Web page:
Jamie Weinstein, The Daily Caller, Aug. 17, 2014
President Barack Obama is no friend of press freedom, says a New York Times reporter who may be sent to jail for refusing to reveal a source.
“A lot of people still think this is some kind of game or signal or spin,” reporter James Risen told his own paper in a profile about his plight published Saturday. “They don’t want to believe that Obama wants to crack down on the press and whistle-blowers. But he does. He’s the greatest enemy to press freedom in a generation.”
Risen’s troubles stem from the 2006 publication of his book “State of War,” which included classified information about a failed CIA plot against Iran’s nuclear program. In 2008, George W. Bush’s Department of Justice subpoenaed Risen to reveal the source of the classified information. Citing his role as a journalist, Risen refused to comply, fighting the subpoena until it expired in 2009.
But the Obama administration renewed the subpoena in 2010. After many more years of legal fisticuffs, the Supreme Court announced in June that it would not take Risen’s appeal, leaving Risen out of legal options. Now Risen faces the specter of jail time if the Justice Department continues to insist that he reveal his source for the classified information.
“Though the court’s decision looked like a major victory for the government, it has forced the Obama administration to confront a hard choice,” the New York Times reported in June in the aftermath of the Supreme Court’s ruling. “Should it demand Mr. Risen’s testimony and be responsible for a reporter’s being sent to jail? Or reverse course and stand down, losing credibility with an intelligence community that has pushed for the aggressive prosecution of leaks?”
Wednesday, August 20, 2014
Tuesday, August 19, 2014
Raymond Burse is forfeiting a chunk of his salary at Kentucky State University to improve pay for the lowest-paid workers.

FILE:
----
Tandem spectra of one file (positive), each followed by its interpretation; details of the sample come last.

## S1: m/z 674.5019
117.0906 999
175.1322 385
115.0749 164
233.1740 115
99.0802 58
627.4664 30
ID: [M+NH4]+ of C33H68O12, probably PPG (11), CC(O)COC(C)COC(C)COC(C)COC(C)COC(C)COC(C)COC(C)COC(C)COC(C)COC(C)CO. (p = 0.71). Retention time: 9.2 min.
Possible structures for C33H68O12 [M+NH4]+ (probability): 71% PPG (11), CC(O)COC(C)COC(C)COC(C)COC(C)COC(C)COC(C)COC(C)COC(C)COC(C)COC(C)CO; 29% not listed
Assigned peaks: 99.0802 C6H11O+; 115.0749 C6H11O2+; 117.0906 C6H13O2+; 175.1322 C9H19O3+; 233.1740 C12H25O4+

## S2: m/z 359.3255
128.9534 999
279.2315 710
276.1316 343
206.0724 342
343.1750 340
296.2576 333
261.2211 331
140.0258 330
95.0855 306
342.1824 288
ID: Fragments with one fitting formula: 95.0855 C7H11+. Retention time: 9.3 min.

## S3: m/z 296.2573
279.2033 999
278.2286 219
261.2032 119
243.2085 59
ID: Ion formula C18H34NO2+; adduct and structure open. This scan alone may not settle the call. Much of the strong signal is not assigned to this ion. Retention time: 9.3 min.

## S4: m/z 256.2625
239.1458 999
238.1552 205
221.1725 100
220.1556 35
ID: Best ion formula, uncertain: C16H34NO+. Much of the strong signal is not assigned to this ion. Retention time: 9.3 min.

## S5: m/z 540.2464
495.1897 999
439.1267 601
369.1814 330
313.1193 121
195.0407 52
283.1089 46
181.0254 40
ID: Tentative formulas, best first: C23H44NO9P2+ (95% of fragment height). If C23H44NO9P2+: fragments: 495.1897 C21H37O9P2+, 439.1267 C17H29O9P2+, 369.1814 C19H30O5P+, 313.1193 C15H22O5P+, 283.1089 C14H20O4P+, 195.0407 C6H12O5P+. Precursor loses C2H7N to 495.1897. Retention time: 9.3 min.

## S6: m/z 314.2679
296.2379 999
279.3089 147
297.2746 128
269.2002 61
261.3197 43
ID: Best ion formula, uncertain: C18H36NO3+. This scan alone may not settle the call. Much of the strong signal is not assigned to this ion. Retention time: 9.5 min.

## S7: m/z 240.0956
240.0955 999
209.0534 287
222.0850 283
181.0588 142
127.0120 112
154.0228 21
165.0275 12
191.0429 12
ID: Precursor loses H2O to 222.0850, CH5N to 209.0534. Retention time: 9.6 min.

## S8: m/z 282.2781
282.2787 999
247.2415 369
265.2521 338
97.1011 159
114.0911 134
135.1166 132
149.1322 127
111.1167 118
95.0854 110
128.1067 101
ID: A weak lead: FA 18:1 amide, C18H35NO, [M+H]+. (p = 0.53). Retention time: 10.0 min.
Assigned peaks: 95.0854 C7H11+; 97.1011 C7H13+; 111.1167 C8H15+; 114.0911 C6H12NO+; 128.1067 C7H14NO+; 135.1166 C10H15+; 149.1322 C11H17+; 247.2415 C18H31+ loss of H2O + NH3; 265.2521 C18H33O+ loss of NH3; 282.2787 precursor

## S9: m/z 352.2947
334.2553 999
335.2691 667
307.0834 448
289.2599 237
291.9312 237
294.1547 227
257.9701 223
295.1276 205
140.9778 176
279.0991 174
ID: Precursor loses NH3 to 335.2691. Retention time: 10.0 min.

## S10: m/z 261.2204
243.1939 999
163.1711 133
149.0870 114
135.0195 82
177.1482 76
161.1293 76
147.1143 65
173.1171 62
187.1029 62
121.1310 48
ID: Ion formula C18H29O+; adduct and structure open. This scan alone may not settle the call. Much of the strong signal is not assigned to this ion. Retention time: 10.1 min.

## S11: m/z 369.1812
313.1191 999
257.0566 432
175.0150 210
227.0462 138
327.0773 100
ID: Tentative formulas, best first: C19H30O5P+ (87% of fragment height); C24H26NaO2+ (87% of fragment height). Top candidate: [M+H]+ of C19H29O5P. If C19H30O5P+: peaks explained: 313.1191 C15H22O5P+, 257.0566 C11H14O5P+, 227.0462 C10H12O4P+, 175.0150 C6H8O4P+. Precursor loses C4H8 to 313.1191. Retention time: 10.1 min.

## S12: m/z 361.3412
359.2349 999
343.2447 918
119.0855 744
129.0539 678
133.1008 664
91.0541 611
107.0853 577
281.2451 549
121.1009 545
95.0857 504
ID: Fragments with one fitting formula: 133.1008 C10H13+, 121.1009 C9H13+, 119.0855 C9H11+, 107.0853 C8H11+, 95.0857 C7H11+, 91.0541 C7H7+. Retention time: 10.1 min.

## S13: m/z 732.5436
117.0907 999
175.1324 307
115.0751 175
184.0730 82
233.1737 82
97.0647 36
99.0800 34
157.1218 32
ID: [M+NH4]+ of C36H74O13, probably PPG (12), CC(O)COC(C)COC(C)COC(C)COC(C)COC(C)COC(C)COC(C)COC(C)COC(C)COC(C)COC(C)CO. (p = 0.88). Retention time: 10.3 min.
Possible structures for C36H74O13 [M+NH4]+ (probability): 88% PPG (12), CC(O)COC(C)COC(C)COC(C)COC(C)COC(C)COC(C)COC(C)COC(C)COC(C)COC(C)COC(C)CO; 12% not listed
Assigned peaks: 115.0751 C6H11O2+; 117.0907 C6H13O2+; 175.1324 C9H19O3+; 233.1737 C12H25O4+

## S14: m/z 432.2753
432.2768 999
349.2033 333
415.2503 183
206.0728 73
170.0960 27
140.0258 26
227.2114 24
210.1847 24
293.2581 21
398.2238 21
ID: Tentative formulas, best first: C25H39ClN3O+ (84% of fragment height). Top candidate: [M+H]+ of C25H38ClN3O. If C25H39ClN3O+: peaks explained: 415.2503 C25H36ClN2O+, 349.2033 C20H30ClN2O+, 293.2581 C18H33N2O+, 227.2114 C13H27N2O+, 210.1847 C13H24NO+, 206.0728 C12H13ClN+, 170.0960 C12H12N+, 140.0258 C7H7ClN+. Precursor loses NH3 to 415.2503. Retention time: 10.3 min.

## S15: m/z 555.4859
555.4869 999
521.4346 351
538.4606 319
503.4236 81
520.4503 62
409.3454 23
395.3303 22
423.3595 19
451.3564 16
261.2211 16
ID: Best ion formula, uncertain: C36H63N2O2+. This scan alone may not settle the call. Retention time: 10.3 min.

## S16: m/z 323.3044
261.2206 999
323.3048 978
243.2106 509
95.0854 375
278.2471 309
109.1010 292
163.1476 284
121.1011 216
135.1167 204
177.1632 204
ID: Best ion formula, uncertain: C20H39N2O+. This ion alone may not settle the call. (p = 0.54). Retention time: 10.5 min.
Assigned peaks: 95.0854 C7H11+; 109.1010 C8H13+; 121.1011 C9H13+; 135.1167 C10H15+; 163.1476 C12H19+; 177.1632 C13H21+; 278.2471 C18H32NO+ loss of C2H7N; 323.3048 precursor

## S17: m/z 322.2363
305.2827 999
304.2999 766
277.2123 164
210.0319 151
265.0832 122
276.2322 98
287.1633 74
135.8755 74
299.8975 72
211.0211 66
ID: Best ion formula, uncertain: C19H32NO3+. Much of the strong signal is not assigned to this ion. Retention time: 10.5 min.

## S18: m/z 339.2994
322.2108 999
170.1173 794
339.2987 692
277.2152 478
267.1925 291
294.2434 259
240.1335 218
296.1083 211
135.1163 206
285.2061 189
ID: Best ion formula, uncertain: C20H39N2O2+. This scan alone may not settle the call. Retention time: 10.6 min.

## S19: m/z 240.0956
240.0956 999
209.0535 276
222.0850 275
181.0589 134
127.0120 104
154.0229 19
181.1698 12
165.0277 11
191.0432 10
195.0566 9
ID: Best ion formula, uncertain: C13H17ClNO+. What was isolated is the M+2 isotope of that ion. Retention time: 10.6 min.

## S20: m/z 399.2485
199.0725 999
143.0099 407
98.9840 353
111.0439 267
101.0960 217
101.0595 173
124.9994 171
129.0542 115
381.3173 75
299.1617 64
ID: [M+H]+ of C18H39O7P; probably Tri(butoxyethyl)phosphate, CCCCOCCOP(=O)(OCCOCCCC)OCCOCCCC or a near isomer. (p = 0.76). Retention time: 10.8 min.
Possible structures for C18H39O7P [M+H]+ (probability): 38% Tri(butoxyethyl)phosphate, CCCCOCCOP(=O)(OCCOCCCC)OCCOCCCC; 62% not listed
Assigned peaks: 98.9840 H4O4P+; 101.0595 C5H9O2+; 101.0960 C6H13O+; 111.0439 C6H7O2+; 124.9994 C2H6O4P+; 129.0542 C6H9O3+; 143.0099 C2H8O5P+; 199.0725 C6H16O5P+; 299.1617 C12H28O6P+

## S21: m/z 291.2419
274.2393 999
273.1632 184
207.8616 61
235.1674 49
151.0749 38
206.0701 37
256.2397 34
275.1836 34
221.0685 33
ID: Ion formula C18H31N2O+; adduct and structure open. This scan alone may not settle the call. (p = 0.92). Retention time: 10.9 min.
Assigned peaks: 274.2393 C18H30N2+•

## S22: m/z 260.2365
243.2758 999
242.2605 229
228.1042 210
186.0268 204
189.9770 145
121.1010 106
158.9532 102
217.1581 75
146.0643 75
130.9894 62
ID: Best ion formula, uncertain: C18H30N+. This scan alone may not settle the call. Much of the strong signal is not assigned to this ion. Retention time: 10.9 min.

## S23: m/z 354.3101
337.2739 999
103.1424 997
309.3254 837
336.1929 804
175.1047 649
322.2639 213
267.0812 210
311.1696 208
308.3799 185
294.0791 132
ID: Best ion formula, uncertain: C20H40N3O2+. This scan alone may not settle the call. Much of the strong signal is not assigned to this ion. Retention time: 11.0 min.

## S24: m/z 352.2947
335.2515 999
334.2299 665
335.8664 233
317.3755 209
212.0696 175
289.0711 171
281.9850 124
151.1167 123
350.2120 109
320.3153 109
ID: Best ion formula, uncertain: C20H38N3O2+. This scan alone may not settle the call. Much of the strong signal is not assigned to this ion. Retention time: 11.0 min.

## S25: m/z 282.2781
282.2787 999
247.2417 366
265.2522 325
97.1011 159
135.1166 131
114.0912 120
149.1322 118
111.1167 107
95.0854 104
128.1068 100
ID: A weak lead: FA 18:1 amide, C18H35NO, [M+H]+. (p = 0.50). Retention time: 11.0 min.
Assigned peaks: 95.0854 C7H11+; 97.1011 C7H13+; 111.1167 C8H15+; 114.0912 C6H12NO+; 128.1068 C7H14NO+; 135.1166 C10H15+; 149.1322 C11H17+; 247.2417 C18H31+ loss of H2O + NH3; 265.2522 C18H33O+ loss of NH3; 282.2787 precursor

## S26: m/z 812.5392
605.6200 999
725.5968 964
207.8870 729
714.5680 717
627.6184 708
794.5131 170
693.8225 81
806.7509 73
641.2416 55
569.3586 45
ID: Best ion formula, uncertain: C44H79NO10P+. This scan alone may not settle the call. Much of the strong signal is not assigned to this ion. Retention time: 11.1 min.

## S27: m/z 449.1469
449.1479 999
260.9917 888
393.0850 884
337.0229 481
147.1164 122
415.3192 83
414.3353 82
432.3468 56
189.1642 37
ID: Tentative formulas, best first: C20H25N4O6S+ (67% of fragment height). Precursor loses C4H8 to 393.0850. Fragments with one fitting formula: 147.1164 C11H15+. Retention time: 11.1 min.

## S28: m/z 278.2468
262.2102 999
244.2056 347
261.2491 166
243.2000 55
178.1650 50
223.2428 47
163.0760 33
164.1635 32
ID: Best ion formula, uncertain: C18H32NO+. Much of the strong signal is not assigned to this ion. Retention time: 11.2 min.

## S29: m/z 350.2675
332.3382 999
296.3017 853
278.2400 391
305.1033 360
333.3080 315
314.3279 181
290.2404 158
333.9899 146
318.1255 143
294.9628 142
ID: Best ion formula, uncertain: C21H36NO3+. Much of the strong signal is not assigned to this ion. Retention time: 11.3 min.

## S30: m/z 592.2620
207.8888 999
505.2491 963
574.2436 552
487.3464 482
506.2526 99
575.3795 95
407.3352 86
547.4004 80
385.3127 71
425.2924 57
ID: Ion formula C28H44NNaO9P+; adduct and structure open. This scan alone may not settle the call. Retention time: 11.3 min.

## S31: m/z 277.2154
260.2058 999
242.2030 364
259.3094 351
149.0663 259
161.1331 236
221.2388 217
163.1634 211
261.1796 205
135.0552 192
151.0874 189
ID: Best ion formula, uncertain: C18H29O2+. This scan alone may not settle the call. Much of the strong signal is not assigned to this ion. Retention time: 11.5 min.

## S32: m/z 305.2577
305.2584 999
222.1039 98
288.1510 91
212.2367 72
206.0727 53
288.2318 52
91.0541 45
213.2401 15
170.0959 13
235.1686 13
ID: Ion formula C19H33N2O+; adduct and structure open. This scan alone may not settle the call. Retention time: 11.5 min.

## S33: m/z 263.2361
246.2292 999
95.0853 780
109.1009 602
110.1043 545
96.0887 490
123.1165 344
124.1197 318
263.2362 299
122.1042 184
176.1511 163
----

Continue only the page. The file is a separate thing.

By Hayley Fox, TakePart AUGUST 15, 2014
It's become a gross norm of campus income disparity: College executives regularly collect salaries and perks that top $1 million a year as their ramen-dependent students struggle with ever-increasing tuition and mounting debt—and the lowest-paid workers are perenially undercompensated for all they do to keep the whole system running.
A minor but interesting shift took place this month when two dozen of the lowest-paid Kentucky State University workers got a hefty wage increase because their college president gave up $90,000 of his own six-digit salary so others could earn a living wage.
Raymond Burse, interim president of the school, will now receive a reduced annual salary of $259,744 so low-wage workers can get a pay bump to $10.25 an hour. By comparison, food servers were paid an average of $24,213 in the 2013–2014 school year, according to a survey published by the Chronicle of Higher Education.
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Of course, Burse is in the unusual position of being able to forfeit part of his pay because he retired in 2012 (with good benefits) from a long career as an executive at General Electric Co., he told the Lexington Herald-Leader. Burse didn't immediately respond to a TakePart request for interview.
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